I found other arguments less persuasive. For example, I said: "I roll my eyes every time I download a Twitter app or Web browser and get a warning message telling me it might be used to access adult content. Does anybody need to be warned that there's adult content on the Internet? Seriously? It makes me feel like Apple doesn't have much respect for its customers, that it thinks of us as five-year-olds."
Reader Mathew Parangot responded: "You're right! The warnings in the App Store (due to the age filters) are annoying.... to people who are familiar with all kinds of content that can be viewed on the web. But I am sure you understand that iPads, iPhones and iPod Touches are increasingly used by minors."
I don't believe that any child, anywhere, at any time, has ever been blocked from seeing adult content by those silly warnings. It just doesn't make sense. How's that going to work precisely? A child downloads an app, sees that warning label and ... then what? What is it that blocks him from seeing adult content?
Parangot also said: "And about political satire: Who decides what's appropriate? If cartoonists are allowed to ridicule public figures (say for example, the American President) on an iDevice, then can Apple stop terrorists from releasing an app that propagates their agenda? Why not use a website or an HTML5 web app to publish controversial cartoons instead of a native app? Why hold Apple's own App Store, hostage?"
Who decides what's appropriate? We all do. That is the essence of free speech. As for whether terrorists would put software on the App Store advancing their agenda -- sure, that's troubling. But who decides who's a terrorist? We've seen an alarming trend in the US toward slapping the "terrorist" label on anything somebody in power doesn't like.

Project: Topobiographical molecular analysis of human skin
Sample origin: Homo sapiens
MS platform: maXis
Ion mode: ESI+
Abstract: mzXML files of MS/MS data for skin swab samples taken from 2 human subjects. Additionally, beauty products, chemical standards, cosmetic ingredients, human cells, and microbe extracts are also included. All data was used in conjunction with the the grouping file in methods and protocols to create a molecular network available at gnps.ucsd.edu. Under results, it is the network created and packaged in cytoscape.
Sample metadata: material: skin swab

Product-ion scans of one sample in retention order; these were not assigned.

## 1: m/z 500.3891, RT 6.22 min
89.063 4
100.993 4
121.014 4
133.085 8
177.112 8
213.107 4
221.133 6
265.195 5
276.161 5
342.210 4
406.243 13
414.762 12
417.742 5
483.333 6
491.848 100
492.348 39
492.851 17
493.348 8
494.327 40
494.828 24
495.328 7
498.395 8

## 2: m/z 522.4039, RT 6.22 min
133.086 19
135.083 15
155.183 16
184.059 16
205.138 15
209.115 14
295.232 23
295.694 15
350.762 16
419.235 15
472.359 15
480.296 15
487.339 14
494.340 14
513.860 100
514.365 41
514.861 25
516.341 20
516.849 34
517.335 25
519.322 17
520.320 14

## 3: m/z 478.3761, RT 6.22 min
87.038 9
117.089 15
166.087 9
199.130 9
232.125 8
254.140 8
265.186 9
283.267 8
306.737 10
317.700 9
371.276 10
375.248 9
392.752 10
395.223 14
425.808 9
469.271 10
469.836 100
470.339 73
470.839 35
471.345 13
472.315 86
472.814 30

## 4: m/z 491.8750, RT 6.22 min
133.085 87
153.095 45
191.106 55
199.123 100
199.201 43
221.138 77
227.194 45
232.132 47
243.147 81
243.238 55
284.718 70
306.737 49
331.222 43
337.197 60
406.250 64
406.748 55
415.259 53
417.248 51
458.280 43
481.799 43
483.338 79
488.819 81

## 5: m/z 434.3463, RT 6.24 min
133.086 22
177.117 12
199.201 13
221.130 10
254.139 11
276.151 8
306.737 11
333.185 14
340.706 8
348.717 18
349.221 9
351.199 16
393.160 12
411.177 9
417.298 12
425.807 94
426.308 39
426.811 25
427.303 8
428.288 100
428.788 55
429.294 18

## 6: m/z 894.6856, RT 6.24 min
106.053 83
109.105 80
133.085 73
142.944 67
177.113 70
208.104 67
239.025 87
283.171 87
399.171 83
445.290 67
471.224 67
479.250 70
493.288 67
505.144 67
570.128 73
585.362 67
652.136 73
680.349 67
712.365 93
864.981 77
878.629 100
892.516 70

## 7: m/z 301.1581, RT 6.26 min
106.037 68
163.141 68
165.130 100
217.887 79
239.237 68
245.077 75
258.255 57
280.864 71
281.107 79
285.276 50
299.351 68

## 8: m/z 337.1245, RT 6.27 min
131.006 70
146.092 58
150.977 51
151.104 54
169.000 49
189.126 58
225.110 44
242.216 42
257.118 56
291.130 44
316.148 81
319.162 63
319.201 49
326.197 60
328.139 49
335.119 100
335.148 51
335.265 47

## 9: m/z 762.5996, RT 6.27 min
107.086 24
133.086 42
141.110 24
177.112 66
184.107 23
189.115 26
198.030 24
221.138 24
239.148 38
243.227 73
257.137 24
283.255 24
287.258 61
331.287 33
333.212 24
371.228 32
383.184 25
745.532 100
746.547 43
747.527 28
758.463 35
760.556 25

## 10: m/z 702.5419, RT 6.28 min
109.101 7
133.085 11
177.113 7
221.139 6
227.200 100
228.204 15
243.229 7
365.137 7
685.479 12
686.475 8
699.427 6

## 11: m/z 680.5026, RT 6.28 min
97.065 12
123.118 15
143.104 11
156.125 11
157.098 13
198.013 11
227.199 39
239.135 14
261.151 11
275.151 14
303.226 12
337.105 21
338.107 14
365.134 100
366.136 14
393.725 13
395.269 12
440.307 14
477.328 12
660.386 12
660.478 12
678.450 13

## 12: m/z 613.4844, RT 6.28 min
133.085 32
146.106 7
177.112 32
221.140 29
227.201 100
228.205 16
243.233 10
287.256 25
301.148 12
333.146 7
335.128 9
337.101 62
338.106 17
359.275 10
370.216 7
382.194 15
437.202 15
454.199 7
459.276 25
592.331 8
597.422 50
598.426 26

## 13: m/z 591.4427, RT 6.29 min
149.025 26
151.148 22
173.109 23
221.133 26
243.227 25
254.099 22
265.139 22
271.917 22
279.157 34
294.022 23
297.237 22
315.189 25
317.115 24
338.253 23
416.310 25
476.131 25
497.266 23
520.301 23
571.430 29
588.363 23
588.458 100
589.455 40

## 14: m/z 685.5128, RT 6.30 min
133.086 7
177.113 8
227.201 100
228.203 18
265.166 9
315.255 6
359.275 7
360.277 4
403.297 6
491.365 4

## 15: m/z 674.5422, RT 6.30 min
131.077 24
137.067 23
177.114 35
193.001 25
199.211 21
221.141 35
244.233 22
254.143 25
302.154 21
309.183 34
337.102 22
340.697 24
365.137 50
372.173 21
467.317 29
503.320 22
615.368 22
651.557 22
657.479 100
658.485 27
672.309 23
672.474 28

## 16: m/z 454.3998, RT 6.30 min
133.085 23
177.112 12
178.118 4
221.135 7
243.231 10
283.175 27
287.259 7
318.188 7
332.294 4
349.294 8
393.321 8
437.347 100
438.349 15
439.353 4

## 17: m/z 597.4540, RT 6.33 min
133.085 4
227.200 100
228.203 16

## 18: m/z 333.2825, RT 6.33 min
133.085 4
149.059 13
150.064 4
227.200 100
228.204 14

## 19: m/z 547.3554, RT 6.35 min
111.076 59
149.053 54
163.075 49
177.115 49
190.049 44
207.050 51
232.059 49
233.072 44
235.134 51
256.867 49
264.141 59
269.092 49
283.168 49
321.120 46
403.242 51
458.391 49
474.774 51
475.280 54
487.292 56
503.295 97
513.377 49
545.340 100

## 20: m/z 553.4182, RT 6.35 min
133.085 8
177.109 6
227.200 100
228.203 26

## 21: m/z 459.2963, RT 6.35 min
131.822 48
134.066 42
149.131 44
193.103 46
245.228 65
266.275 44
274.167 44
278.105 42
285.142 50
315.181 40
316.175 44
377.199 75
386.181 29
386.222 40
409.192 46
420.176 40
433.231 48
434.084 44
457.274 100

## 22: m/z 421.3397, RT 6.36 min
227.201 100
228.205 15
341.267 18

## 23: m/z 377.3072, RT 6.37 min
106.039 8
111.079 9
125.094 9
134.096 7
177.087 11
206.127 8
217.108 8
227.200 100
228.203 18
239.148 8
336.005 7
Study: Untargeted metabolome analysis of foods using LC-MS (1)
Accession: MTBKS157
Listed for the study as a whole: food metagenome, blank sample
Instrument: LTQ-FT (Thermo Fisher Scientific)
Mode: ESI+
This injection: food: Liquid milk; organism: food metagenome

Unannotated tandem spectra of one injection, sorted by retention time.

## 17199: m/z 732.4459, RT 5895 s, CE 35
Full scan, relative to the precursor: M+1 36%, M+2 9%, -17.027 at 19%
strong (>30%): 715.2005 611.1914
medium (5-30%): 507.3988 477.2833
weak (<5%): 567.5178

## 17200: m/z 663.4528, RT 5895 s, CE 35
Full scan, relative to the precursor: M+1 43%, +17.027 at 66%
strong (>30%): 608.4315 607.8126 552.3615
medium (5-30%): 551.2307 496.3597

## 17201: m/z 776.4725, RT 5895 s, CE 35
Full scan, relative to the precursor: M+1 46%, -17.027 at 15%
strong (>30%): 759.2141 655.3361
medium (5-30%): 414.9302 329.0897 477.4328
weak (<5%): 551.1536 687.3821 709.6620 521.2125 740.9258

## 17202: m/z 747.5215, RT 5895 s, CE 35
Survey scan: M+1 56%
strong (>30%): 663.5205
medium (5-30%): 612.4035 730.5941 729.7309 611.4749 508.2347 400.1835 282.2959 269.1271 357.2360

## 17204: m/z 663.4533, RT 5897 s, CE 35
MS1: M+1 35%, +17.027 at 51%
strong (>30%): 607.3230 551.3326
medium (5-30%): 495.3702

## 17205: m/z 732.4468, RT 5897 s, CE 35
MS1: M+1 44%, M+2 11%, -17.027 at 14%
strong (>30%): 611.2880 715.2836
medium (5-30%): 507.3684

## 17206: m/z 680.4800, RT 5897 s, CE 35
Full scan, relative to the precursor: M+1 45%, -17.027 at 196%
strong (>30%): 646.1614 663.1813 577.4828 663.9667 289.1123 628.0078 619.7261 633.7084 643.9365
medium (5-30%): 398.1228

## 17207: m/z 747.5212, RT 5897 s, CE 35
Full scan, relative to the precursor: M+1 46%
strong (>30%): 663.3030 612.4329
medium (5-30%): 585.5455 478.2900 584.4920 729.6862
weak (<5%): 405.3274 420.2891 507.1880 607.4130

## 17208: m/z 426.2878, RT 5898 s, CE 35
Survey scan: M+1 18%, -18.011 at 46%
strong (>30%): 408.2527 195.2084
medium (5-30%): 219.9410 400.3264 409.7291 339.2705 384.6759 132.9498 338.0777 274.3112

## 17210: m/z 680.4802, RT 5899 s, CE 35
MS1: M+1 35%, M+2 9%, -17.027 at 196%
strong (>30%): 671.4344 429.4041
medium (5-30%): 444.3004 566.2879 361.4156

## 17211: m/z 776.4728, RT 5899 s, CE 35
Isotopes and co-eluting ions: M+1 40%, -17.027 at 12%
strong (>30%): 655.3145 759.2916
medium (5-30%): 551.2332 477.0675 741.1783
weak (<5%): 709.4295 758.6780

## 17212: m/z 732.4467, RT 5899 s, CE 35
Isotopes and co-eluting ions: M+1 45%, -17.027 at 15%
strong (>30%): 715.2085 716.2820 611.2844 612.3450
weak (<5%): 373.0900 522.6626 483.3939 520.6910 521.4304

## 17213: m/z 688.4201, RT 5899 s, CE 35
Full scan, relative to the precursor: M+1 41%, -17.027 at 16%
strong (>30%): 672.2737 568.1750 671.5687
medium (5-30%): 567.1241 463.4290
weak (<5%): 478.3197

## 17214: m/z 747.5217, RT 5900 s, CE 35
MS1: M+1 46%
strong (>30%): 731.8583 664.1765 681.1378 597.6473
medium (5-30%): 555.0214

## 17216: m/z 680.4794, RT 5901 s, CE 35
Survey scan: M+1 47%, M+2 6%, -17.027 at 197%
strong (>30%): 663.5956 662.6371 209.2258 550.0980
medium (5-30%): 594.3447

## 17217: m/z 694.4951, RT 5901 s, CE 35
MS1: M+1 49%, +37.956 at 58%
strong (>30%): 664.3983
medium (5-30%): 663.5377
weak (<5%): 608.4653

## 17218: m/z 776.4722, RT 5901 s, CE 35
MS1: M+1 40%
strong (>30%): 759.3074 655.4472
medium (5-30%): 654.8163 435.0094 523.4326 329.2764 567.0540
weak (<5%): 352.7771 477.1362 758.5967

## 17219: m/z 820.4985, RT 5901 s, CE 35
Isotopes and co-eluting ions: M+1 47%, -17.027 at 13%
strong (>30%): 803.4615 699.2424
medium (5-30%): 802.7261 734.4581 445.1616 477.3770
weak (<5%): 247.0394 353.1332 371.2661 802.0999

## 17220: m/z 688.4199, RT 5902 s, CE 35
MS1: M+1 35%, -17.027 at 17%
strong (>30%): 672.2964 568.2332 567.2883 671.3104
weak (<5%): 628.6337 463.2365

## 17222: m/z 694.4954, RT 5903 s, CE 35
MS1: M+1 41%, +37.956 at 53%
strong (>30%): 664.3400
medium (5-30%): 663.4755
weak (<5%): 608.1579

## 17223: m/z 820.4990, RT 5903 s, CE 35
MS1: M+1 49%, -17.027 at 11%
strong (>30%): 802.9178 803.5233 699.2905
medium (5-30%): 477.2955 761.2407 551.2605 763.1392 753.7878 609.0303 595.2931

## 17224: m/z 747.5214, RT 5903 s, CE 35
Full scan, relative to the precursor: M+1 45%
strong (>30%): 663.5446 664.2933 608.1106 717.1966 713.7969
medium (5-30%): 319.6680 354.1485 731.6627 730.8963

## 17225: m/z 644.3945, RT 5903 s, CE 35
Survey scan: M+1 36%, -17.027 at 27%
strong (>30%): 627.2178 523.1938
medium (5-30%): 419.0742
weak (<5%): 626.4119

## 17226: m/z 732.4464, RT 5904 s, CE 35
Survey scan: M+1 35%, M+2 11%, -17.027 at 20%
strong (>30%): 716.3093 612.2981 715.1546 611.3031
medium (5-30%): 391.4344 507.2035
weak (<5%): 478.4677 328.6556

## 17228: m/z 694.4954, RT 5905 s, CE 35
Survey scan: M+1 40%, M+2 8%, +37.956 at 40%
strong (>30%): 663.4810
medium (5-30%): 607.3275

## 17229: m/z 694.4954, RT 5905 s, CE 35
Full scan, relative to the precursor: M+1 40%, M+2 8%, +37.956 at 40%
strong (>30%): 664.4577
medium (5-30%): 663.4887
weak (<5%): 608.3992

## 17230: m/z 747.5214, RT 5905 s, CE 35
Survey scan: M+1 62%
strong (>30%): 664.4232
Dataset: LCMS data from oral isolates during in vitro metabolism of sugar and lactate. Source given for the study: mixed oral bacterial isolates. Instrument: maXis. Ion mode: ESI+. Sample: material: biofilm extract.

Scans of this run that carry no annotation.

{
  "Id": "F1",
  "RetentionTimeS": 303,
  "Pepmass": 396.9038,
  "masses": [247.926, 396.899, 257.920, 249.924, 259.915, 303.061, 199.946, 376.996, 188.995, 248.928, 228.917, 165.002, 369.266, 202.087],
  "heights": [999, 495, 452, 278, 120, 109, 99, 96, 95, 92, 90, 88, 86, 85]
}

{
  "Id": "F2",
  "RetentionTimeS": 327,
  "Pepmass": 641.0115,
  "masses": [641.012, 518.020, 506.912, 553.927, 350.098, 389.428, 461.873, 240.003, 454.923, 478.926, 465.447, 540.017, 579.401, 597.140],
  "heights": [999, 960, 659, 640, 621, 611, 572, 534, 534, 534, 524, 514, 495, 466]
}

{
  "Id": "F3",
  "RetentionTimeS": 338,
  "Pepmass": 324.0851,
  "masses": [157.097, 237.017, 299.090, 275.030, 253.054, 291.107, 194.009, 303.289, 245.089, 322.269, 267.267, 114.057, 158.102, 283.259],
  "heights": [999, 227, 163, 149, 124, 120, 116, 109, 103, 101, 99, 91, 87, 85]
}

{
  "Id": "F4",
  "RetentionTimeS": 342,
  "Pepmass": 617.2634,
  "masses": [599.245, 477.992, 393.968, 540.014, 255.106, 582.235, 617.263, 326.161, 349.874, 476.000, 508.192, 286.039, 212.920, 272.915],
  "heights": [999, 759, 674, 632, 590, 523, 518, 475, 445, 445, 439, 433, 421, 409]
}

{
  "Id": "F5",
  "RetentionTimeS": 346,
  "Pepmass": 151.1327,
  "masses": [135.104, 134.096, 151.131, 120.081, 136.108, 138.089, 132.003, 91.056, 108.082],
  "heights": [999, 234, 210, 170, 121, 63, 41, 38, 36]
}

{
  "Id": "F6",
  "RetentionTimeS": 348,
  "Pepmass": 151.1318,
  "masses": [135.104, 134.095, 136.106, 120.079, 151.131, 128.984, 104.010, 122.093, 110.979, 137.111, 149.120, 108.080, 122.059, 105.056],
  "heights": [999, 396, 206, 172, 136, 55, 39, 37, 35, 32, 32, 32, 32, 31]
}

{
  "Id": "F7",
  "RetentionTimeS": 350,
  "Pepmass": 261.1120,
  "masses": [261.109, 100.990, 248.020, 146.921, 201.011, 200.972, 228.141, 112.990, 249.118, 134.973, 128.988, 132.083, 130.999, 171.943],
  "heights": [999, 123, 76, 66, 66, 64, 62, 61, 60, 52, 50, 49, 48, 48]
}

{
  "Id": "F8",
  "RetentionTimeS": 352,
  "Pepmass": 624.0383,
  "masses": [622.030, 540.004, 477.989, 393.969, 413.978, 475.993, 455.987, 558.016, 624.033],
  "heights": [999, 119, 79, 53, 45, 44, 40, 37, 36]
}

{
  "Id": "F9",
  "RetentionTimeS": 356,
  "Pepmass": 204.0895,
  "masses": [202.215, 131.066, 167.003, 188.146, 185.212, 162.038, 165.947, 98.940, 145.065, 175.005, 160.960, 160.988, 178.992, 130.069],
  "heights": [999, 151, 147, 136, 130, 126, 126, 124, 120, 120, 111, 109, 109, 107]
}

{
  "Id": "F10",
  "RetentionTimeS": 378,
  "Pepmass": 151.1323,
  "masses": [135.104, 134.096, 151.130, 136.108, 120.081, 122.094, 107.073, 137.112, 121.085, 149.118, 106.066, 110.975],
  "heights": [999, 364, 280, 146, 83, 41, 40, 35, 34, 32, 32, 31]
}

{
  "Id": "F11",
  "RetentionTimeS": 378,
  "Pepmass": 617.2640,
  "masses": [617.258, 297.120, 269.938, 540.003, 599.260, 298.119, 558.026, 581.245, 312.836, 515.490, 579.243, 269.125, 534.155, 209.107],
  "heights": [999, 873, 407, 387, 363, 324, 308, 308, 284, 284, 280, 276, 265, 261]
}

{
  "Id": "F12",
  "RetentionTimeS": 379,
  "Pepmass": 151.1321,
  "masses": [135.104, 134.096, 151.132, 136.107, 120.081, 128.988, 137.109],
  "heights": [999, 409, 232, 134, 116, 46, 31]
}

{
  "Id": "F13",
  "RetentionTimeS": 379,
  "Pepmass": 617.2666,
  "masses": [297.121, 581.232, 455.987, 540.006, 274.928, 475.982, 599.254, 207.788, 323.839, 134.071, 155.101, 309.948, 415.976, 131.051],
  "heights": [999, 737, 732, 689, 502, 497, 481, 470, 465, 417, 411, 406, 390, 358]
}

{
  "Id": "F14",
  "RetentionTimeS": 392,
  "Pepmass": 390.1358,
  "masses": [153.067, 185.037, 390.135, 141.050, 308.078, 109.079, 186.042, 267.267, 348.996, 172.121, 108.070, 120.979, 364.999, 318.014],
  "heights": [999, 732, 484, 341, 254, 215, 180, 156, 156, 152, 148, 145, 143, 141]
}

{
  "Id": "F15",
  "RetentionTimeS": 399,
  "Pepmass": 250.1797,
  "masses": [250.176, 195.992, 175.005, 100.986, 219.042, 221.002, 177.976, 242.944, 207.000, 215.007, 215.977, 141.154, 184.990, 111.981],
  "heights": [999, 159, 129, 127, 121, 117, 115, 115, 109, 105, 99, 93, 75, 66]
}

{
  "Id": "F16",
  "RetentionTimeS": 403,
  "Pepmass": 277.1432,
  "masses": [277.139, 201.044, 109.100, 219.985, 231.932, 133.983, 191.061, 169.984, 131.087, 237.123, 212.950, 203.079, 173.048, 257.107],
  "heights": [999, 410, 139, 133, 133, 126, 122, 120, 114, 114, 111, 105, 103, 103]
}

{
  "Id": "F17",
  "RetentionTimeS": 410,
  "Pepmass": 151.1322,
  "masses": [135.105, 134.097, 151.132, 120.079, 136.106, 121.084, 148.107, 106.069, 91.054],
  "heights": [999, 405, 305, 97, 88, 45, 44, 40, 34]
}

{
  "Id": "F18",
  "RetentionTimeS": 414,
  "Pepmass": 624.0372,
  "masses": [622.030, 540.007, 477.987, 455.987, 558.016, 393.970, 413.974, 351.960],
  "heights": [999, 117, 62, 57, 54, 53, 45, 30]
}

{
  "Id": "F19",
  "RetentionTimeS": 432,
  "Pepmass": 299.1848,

I'll agree, in part, on your questioning Apple's incessant censorship. However, Apple has every right to present their App Store in any light they see fit, including banning sexually oriented material.
What they don't have a right, and you more appropriately should have confronted him with, is their locking their devices down to where theirs is the only app store available to the owners of these iDevices.
The problem is Apple's insistence that they retain fascistic, Nazi control over hardware they no longer own.
The solution then, is not to beg with hat in hand that they add or remove this label or that, but to unlock their iDevices so that their rightful owners may enjoy a free-market solution to acquiring their content and apps.
Again, you're in the right church, but you're sitting in the wrong pew.
I don't have a problem with Apple locking down the iPhone and iPad. Freedom of speech is fundamental freedom, freedom to tinker is not. Apple has a right to lock down its device. You, on the other hand also have a right to refuse to buy that device, and go buy someone else's unlocked device.
I do, however, object to Apple claiming jailbreaking your iPhone is illegal. It's my damn iPhone once I buy it, and I have a right to unlock it if I want to. Apple doesn't have an obligation to unlock it for me, but neither do they have a right to demand that the government stop me.
Finally, an anonymous reader says: "Ask Mitch to post a cartoon of the prophet Mohammed and watch how fast he caves, just like the rest of the 'free' press, when it comes to freedom on the Web."
I love being called a coward by a guy who's too chicken to sign his name to his blog comment.